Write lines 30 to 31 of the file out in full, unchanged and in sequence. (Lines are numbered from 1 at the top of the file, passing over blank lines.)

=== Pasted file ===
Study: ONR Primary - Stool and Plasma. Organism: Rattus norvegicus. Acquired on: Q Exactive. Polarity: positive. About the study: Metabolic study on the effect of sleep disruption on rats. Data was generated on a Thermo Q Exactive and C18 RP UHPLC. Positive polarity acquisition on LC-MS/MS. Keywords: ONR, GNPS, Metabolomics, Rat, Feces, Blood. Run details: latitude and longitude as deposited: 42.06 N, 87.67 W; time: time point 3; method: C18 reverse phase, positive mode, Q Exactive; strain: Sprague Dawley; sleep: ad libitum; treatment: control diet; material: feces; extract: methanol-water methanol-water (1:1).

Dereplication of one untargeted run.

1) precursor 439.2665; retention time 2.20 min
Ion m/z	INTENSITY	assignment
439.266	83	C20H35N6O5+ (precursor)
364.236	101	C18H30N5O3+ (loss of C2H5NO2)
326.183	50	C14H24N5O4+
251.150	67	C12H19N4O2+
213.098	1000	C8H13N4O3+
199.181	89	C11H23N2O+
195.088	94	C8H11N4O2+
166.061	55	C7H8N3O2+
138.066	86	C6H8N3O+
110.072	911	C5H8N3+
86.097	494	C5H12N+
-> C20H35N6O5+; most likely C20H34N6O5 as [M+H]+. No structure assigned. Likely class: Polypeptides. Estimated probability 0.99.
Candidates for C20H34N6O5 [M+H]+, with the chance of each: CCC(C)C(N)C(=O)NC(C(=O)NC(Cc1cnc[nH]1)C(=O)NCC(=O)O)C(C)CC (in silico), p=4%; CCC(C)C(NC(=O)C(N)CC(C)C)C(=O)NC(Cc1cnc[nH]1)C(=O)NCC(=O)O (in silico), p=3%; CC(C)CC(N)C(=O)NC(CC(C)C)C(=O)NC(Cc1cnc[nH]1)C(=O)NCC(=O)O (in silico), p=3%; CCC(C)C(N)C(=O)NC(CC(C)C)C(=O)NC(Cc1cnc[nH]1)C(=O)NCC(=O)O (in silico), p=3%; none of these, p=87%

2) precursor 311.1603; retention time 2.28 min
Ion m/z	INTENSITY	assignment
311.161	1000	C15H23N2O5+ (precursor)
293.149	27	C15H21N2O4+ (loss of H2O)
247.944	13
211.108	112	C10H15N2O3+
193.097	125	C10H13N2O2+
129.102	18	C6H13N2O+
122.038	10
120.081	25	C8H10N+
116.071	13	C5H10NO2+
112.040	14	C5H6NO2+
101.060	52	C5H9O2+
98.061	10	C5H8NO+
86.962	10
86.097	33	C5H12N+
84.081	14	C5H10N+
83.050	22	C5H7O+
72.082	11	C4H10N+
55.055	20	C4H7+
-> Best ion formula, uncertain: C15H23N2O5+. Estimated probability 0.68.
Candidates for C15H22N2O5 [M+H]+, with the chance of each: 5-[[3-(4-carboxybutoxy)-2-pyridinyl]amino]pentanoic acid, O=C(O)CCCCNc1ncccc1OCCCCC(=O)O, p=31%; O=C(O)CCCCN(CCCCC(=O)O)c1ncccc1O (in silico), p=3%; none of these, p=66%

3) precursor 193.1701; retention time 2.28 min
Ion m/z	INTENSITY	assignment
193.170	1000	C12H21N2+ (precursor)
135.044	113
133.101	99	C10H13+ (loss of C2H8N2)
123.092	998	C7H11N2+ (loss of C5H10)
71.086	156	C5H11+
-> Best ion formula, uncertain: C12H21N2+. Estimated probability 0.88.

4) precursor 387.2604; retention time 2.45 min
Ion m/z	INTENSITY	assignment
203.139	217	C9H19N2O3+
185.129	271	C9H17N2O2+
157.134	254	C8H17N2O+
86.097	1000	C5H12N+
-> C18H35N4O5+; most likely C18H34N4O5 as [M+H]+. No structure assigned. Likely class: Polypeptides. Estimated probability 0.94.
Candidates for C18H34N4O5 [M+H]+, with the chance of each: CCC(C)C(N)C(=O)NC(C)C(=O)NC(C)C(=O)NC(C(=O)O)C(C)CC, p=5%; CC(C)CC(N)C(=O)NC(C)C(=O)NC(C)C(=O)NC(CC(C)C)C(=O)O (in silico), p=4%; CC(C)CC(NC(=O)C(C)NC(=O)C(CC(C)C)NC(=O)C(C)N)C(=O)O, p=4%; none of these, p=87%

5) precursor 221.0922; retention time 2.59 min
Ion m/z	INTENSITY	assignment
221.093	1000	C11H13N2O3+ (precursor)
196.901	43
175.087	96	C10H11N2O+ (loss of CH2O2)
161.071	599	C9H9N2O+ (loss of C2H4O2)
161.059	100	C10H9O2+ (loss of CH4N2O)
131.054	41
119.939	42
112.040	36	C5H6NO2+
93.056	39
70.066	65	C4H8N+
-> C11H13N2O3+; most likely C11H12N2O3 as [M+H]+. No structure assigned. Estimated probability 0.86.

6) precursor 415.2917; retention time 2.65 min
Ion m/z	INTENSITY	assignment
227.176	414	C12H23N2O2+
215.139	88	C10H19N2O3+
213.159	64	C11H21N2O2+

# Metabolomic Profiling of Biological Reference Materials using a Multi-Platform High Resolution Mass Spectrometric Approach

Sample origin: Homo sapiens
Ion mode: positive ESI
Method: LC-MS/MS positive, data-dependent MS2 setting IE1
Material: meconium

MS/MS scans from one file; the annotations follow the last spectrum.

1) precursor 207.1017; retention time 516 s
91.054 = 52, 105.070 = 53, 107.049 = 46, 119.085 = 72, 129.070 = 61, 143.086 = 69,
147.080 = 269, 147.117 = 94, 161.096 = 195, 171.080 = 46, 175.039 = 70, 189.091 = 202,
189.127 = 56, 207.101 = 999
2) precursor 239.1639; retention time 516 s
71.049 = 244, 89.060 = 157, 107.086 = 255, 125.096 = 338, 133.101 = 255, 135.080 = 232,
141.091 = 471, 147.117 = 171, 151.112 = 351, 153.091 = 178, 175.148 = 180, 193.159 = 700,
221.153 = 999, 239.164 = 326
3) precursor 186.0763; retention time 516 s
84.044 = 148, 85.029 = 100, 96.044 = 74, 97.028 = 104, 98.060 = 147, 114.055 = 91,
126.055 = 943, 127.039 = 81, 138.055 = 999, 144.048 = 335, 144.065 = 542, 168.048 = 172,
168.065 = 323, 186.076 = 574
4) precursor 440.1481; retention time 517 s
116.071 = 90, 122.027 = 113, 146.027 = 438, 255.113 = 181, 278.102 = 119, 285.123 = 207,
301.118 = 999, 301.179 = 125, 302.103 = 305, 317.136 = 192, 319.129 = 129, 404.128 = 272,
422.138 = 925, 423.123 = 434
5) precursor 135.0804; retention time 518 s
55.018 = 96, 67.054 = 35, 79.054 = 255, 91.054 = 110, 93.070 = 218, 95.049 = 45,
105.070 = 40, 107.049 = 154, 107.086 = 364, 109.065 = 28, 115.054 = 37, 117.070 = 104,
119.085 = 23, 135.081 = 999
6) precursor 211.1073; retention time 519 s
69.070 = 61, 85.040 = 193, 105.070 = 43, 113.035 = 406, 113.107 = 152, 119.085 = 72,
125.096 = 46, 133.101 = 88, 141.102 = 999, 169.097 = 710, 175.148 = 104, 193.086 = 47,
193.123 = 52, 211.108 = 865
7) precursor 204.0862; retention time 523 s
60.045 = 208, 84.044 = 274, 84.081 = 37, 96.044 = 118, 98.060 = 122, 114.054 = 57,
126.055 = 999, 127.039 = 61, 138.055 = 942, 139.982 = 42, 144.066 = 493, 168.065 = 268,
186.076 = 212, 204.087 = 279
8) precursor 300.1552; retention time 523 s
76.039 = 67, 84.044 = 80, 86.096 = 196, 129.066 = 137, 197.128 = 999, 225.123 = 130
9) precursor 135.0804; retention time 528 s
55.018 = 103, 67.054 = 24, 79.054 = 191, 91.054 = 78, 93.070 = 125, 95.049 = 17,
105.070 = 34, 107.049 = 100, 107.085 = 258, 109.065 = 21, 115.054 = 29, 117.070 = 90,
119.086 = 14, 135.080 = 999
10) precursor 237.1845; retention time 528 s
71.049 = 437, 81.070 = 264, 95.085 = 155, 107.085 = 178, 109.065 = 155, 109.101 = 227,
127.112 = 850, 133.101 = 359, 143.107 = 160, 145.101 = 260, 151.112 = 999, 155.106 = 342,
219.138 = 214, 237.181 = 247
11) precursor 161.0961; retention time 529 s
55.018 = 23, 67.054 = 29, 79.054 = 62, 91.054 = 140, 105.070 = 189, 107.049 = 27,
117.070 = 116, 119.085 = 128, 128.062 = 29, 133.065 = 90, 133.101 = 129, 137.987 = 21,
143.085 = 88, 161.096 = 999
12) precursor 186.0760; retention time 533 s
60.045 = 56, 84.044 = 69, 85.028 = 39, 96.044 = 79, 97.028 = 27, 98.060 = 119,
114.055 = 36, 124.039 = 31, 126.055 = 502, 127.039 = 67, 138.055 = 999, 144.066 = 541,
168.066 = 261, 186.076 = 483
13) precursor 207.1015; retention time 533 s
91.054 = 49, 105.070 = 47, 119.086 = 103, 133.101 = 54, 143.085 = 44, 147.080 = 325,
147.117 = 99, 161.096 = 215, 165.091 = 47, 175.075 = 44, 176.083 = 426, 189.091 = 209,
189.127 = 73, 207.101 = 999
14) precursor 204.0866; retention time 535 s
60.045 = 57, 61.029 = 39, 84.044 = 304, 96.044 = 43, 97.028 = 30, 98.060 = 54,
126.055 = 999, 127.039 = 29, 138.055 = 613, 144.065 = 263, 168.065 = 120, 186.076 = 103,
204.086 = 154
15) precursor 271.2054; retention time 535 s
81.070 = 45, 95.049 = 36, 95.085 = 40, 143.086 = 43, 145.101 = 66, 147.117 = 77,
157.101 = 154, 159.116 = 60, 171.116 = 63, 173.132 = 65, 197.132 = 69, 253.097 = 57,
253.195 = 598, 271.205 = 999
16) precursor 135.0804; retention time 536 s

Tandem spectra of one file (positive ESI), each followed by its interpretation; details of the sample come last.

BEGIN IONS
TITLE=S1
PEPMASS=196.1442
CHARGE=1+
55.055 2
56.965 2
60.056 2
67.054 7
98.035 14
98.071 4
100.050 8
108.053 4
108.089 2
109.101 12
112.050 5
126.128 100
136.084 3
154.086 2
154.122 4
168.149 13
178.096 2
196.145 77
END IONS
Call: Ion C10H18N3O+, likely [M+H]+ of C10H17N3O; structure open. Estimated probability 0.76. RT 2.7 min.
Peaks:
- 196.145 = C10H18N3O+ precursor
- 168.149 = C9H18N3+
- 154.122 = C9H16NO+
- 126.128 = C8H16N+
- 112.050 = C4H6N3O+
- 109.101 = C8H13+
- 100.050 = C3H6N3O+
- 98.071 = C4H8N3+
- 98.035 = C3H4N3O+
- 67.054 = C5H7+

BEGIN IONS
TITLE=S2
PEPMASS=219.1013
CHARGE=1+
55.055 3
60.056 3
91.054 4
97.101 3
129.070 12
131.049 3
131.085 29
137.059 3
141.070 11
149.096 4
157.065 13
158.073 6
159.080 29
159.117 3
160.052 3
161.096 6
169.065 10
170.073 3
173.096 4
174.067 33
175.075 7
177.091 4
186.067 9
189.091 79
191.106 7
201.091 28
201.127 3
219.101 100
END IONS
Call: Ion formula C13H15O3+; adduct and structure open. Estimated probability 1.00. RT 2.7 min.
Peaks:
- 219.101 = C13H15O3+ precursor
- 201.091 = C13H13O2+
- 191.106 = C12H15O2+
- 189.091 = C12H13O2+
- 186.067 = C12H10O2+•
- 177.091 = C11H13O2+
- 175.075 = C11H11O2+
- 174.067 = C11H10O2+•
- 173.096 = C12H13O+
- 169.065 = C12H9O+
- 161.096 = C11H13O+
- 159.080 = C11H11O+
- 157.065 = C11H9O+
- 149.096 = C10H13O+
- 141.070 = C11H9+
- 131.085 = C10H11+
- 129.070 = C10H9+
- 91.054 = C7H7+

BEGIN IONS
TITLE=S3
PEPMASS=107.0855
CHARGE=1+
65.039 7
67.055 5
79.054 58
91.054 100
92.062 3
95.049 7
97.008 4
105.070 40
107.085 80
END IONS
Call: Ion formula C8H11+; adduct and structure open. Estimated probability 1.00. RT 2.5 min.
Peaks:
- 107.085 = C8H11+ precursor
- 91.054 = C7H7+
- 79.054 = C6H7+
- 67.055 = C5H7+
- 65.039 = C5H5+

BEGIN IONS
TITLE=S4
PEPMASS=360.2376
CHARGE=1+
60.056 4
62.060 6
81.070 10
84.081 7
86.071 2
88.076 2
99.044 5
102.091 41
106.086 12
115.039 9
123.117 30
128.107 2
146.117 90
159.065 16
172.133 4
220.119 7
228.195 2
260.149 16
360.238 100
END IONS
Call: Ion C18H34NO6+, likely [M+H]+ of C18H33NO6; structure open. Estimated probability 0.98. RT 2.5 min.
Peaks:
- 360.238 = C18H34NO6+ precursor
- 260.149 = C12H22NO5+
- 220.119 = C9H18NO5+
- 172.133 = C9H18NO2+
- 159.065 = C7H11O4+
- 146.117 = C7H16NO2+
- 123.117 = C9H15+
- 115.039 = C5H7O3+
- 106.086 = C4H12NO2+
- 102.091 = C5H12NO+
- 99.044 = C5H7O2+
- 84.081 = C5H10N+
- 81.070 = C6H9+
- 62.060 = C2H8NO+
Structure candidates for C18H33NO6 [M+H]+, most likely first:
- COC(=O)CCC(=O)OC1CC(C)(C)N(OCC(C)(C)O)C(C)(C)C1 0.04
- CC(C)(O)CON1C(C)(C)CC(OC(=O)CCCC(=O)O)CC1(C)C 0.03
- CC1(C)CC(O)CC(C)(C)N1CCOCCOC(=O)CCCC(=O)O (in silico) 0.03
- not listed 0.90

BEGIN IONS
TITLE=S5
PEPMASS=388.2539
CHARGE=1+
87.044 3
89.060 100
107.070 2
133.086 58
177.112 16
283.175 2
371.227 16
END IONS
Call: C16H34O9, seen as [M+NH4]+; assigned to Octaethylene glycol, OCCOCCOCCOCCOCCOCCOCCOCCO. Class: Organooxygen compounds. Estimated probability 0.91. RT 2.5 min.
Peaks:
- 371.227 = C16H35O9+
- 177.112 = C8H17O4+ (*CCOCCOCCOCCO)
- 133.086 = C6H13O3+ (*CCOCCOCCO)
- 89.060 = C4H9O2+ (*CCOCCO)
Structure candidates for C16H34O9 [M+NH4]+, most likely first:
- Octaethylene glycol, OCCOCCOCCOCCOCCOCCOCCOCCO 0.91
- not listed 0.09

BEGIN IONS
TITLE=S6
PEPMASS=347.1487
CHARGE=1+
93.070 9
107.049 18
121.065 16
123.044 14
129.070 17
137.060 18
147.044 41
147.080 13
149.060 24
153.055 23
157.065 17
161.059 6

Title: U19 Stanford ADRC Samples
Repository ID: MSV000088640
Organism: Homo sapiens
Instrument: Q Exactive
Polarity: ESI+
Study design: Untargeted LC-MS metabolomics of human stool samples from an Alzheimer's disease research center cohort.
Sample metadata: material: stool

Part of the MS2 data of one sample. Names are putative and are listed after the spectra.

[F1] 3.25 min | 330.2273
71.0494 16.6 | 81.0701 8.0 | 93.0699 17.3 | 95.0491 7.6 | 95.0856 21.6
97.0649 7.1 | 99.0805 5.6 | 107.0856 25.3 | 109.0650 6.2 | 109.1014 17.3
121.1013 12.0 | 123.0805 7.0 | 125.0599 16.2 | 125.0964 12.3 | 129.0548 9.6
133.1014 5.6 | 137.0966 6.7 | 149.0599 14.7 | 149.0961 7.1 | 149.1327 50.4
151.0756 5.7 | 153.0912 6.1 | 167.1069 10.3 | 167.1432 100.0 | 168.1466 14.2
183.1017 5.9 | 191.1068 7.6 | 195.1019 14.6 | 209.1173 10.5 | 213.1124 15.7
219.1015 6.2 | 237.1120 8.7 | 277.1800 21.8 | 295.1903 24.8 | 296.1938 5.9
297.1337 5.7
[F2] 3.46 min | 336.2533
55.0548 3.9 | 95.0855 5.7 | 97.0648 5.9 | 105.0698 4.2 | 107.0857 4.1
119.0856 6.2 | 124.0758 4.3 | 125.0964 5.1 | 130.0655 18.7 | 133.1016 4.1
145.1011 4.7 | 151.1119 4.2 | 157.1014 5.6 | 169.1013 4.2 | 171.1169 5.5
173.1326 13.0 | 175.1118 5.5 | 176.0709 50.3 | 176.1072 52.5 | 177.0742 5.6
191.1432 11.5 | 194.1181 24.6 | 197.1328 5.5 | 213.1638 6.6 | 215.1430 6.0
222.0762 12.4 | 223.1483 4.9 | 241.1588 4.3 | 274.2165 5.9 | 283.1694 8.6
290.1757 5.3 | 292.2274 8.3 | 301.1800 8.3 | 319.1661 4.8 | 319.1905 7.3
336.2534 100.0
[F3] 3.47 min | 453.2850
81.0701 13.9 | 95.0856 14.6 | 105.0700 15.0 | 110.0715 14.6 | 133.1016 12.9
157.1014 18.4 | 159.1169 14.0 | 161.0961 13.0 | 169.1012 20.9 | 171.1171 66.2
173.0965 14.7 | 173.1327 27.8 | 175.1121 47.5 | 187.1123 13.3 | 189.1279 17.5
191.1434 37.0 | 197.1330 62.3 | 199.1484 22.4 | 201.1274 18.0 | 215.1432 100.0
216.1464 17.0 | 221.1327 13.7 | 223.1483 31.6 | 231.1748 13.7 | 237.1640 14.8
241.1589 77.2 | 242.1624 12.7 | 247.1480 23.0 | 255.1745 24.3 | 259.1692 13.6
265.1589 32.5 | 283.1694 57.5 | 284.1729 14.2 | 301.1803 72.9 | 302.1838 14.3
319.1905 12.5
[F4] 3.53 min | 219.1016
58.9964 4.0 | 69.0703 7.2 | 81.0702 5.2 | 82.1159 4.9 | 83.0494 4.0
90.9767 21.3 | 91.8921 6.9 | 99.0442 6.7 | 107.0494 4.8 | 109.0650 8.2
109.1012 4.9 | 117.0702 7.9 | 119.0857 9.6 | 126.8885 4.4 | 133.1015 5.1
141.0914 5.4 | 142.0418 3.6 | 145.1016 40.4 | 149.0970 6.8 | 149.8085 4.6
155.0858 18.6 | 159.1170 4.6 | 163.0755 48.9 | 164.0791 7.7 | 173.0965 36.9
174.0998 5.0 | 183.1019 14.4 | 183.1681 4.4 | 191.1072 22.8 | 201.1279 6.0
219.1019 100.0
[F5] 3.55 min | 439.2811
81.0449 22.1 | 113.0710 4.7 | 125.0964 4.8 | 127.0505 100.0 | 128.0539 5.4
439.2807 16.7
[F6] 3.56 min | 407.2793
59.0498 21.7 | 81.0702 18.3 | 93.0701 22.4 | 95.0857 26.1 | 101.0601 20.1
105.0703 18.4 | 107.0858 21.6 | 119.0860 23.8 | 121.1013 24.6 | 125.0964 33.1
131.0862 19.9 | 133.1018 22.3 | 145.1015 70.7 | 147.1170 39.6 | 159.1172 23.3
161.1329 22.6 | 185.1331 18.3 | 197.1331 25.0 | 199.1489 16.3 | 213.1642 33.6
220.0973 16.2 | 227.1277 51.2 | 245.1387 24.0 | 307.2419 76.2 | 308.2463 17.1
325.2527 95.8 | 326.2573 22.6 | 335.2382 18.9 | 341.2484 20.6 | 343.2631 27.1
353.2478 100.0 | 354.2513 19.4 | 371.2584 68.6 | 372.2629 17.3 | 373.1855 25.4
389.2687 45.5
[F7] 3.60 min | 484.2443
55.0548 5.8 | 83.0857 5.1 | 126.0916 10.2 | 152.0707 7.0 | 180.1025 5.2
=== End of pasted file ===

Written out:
101.060	52	C5H9O2+
98.061	10	C5H8NO+